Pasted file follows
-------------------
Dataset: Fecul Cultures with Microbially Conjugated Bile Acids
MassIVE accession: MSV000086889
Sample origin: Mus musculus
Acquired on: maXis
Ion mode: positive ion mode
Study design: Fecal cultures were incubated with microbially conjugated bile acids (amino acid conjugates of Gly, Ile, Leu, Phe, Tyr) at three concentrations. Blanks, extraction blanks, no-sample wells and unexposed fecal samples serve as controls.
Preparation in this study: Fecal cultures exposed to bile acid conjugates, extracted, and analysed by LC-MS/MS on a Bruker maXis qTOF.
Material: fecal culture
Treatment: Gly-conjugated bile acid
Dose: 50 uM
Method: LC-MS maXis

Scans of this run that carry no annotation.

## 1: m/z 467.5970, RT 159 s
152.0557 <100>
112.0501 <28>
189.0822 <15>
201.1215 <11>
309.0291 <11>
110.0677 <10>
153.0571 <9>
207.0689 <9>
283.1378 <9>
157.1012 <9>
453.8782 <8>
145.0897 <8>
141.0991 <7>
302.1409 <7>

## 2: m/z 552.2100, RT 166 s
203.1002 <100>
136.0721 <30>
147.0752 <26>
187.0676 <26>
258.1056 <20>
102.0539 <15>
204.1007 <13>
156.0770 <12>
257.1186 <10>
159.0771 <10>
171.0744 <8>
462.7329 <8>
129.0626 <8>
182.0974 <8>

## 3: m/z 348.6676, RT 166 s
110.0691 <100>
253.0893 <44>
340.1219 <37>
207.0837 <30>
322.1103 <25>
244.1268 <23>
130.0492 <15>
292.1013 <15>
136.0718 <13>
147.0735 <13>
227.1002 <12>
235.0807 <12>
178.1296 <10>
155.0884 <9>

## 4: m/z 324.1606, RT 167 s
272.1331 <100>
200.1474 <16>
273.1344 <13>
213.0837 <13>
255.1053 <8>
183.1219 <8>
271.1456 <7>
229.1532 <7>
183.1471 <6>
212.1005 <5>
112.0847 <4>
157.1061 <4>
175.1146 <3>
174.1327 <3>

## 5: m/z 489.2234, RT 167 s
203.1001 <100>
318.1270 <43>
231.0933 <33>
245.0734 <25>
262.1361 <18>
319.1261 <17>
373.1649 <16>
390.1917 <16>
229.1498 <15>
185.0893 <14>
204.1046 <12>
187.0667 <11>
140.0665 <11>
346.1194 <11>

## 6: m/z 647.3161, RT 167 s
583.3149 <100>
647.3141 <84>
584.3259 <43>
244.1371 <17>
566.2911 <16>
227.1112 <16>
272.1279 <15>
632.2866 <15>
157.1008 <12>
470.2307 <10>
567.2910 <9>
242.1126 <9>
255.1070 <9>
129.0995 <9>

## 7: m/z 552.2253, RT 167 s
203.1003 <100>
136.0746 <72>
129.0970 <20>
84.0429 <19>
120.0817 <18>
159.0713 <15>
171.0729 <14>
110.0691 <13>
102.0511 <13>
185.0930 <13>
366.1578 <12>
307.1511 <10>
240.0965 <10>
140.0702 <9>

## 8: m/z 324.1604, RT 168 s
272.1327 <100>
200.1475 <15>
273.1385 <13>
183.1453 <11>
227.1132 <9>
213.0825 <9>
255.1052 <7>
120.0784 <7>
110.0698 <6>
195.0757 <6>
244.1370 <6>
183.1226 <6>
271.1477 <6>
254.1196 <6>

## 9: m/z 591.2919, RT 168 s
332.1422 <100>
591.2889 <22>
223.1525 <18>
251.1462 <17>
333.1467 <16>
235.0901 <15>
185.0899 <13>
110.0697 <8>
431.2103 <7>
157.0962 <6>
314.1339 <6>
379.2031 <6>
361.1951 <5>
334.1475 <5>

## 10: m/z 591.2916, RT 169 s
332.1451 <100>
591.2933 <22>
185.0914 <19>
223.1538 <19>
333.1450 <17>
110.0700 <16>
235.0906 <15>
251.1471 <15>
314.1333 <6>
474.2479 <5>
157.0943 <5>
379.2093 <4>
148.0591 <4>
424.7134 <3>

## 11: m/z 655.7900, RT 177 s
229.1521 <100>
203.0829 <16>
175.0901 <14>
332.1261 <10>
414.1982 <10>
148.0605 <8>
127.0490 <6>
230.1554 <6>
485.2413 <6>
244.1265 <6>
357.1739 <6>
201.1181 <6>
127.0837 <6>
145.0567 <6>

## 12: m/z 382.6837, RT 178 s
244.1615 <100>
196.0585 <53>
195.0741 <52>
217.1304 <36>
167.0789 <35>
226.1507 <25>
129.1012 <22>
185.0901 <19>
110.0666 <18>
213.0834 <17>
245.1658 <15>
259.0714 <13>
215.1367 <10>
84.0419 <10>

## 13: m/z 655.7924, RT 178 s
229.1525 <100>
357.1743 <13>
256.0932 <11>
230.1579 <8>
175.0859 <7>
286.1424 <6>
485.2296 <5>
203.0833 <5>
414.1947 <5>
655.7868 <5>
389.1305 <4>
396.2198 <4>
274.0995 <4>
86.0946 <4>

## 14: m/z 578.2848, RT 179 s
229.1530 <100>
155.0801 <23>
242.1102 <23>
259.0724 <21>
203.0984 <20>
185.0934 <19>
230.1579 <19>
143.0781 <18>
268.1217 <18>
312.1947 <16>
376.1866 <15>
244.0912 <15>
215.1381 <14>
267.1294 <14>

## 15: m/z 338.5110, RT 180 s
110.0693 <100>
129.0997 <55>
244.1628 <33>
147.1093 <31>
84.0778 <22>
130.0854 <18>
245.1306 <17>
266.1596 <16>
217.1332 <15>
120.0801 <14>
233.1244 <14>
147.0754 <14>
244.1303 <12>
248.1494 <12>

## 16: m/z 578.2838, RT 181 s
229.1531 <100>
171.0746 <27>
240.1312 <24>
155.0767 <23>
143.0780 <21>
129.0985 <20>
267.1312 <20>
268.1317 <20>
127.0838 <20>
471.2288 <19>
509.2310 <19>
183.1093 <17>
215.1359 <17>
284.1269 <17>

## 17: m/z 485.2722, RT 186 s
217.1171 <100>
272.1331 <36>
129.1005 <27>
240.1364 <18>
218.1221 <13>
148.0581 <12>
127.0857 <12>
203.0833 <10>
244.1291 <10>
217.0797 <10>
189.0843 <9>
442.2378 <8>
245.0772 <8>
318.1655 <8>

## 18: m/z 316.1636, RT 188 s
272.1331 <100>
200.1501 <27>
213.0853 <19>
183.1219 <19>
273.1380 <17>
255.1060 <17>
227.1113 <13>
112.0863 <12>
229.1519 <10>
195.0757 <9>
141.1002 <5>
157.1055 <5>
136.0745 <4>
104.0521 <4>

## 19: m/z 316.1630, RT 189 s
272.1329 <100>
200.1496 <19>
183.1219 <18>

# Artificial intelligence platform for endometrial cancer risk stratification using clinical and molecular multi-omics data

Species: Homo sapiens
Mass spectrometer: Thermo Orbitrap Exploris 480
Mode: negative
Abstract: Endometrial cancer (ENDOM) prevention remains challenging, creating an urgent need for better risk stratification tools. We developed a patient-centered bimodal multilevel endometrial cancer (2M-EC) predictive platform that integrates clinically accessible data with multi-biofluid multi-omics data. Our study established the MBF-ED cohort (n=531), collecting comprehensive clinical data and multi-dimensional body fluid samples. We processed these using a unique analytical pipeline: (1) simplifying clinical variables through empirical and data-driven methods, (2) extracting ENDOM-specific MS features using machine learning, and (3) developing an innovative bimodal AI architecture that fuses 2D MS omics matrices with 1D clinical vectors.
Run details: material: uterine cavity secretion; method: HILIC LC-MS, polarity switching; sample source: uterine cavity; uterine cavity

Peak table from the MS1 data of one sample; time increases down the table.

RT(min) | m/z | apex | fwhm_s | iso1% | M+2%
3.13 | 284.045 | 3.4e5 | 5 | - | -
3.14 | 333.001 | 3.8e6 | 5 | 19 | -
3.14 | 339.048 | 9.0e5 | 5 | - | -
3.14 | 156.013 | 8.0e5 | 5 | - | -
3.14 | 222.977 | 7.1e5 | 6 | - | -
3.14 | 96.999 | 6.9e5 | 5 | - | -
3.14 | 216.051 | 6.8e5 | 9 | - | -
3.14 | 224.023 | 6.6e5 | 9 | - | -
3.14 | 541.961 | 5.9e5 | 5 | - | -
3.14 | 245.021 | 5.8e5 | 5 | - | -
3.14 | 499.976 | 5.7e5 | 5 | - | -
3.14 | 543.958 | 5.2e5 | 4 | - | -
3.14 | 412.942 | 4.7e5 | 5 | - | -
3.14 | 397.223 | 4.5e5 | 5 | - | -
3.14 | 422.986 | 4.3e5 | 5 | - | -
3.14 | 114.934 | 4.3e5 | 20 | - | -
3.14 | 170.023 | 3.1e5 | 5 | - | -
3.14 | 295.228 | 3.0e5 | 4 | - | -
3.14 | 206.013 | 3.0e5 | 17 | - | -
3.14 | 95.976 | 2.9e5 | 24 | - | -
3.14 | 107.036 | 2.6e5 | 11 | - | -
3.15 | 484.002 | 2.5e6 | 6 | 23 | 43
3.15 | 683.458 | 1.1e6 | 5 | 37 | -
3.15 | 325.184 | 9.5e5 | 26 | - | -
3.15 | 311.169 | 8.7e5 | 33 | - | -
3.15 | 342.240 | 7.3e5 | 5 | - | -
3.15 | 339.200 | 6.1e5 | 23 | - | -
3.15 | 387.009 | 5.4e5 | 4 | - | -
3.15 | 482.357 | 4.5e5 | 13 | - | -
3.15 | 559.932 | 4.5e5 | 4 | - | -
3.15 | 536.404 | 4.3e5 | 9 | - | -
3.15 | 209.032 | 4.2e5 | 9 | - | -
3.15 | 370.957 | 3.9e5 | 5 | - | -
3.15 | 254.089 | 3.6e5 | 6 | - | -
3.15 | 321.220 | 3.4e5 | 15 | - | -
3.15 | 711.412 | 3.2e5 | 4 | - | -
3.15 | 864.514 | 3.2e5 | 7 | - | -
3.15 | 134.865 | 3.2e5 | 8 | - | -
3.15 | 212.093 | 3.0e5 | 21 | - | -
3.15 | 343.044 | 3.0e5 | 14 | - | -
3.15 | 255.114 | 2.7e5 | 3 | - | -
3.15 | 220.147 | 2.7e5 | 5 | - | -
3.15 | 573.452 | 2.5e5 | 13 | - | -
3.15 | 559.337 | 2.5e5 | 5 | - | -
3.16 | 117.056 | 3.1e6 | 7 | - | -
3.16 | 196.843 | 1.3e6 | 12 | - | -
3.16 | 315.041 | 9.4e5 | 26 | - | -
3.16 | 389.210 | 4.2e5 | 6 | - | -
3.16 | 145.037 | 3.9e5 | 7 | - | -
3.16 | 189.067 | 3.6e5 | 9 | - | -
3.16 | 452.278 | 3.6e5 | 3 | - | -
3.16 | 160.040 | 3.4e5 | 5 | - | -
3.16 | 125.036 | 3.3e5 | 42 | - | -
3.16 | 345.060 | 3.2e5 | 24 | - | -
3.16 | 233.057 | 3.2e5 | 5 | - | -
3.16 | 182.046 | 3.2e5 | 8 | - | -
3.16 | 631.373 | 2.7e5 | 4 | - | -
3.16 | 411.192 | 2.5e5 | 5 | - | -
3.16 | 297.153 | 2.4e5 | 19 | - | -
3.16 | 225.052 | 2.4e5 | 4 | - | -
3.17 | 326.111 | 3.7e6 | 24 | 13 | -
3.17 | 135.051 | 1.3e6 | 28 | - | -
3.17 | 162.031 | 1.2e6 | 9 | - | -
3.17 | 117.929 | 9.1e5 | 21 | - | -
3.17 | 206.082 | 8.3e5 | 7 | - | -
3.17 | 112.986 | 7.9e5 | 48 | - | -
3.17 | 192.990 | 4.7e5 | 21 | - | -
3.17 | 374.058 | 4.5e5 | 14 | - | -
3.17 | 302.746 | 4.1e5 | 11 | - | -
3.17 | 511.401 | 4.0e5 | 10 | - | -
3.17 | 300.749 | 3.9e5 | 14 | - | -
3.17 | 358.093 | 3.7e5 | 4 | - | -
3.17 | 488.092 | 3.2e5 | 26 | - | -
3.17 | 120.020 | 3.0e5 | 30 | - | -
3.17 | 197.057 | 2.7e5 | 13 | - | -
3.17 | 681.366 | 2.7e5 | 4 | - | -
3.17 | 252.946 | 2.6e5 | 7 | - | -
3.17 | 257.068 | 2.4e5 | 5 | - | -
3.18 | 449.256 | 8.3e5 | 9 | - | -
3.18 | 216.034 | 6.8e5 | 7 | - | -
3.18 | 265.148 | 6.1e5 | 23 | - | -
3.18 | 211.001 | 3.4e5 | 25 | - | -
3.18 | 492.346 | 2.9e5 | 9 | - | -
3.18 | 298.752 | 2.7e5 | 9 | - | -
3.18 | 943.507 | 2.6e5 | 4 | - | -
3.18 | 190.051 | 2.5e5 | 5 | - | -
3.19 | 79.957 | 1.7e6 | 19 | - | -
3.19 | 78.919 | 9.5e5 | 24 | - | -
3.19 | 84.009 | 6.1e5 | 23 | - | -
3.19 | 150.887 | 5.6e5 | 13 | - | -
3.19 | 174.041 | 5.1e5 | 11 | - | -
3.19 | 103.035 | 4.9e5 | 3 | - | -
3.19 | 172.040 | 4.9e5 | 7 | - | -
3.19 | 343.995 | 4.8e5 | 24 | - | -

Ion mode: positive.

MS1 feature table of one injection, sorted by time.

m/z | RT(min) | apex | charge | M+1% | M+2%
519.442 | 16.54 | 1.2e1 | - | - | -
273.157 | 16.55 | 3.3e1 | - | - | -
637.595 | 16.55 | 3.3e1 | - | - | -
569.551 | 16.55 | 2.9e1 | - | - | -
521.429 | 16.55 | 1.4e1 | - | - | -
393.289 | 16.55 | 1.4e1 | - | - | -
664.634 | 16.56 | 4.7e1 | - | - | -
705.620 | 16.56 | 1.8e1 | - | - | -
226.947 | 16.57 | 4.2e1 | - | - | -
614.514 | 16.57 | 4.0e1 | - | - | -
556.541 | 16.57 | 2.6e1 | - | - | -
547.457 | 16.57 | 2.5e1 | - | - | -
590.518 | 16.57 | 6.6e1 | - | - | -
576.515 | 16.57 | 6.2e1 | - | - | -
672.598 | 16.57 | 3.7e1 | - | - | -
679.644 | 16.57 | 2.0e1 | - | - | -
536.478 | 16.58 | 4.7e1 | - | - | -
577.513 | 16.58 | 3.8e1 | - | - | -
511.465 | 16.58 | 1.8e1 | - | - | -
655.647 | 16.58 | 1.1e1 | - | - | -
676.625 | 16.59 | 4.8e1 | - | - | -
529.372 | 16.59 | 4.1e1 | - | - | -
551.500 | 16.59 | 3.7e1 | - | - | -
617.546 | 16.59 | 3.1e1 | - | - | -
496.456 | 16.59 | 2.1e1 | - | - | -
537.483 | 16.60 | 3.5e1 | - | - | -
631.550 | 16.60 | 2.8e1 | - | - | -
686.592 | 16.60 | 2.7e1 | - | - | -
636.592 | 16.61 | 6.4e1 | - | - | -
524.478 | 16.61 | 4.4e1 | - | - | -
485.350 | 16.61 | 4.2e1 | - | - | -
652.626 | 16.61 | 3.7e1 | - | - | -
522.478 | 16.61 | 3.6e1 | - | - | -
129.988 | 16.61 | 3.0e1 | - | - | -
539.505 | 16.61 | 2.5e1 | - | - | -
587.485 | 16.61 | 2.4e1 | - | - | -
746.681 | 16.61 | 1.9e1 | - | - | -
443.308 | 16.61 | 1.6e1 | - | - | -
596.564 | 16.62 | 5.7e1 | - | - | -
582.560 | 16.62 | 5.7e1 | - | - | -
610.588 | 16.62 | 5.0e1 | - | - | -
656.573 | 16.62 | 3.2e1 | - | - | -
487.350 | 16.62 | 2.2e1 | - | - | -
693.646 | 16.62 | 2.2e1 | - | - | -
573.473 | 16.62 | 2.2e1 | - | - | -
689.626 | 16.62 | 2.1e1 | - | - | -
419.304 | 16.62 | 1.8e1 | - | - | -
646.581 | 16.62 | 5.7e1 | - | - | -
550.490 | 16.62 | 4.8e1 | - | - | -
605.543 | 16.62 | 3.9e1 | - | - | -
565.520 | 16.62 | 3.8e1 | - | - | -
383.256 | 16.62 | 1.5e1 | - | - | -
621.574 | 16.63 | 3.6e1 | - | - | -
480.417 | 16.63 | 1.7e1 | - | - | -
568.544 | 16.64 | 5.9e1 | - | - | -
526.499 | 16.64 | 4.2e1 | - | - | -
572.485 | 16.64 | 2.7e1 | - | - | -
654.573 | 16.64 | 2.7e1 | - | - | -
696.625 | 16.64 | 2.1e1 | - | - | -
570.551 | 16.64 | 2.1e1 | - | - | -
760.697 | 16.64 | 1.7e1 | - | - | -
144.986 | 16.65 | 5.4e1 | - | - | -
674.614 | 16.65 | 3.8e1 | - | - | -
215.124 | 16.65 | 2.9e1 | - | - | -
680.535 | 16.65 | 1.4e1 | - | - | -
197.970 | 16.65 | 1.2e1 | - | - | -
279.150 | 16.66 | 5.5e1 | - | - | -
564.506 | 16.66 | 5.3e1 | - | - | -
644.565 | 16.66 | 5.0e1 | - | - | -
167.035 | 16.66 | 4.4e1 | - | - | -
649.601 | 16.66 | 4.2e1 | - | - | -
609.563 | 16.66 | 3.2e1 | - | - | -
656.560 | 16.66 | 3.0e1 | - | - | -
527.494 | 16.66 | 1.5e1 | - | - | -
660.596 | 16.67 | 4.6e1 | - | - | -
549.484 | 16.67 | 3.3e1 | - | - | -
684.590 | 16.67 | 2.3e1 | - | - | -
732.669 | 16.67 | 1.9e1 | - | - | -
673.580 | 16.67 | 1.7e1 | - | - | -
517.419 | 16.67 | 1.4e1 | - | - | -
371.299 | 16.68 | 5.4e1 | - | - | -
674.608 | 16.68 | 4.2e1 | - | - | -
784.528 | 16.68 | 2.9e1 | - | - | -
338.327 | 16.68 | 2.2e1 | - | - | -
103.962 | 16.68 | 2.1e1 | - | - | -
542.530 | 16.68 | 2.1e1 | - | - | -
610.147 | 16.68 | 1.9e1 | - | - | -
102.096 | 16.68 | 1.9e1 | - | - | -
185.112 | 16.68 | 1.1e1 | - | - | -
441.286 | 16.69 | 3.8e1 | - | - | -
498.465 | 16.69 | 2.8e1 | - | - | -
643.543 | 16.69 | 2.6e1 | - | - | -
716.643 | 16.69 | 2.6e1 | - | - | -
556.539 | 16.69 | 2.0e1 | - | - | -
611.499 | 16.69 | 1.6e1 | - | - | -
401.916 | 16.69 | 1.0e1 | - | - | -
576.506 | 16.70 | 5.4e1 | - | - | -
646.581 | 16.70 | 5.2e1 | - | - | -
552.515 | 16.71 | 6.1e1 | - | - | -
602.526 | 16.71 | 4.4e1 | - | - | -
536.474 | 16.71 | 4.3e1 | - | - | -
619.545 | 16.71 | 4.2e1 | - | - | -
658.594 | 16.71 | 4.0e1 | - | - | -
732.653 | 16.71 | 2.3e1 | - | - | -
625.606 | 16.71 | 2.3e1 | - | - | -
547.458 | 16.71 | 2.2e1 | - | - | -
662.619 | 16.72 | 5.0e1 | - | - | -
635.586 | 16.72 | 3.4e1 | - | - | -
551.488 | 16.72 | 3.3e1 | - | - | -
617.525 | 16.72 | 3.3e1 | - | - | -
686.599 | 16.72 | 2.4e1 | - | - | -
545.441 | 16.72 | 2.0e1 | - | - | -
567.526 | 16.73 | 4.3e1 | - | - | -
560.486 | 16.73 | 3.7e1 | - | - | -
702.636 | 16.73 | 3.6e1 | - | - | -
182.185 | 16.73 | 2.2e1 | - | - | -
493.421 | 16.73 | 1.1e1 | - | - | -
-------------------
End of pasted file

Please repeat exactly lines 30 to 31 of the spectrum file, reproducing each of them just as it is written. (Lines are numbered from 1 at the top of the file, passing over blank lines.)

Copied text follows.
136.0721 <30>
147.0752 <26>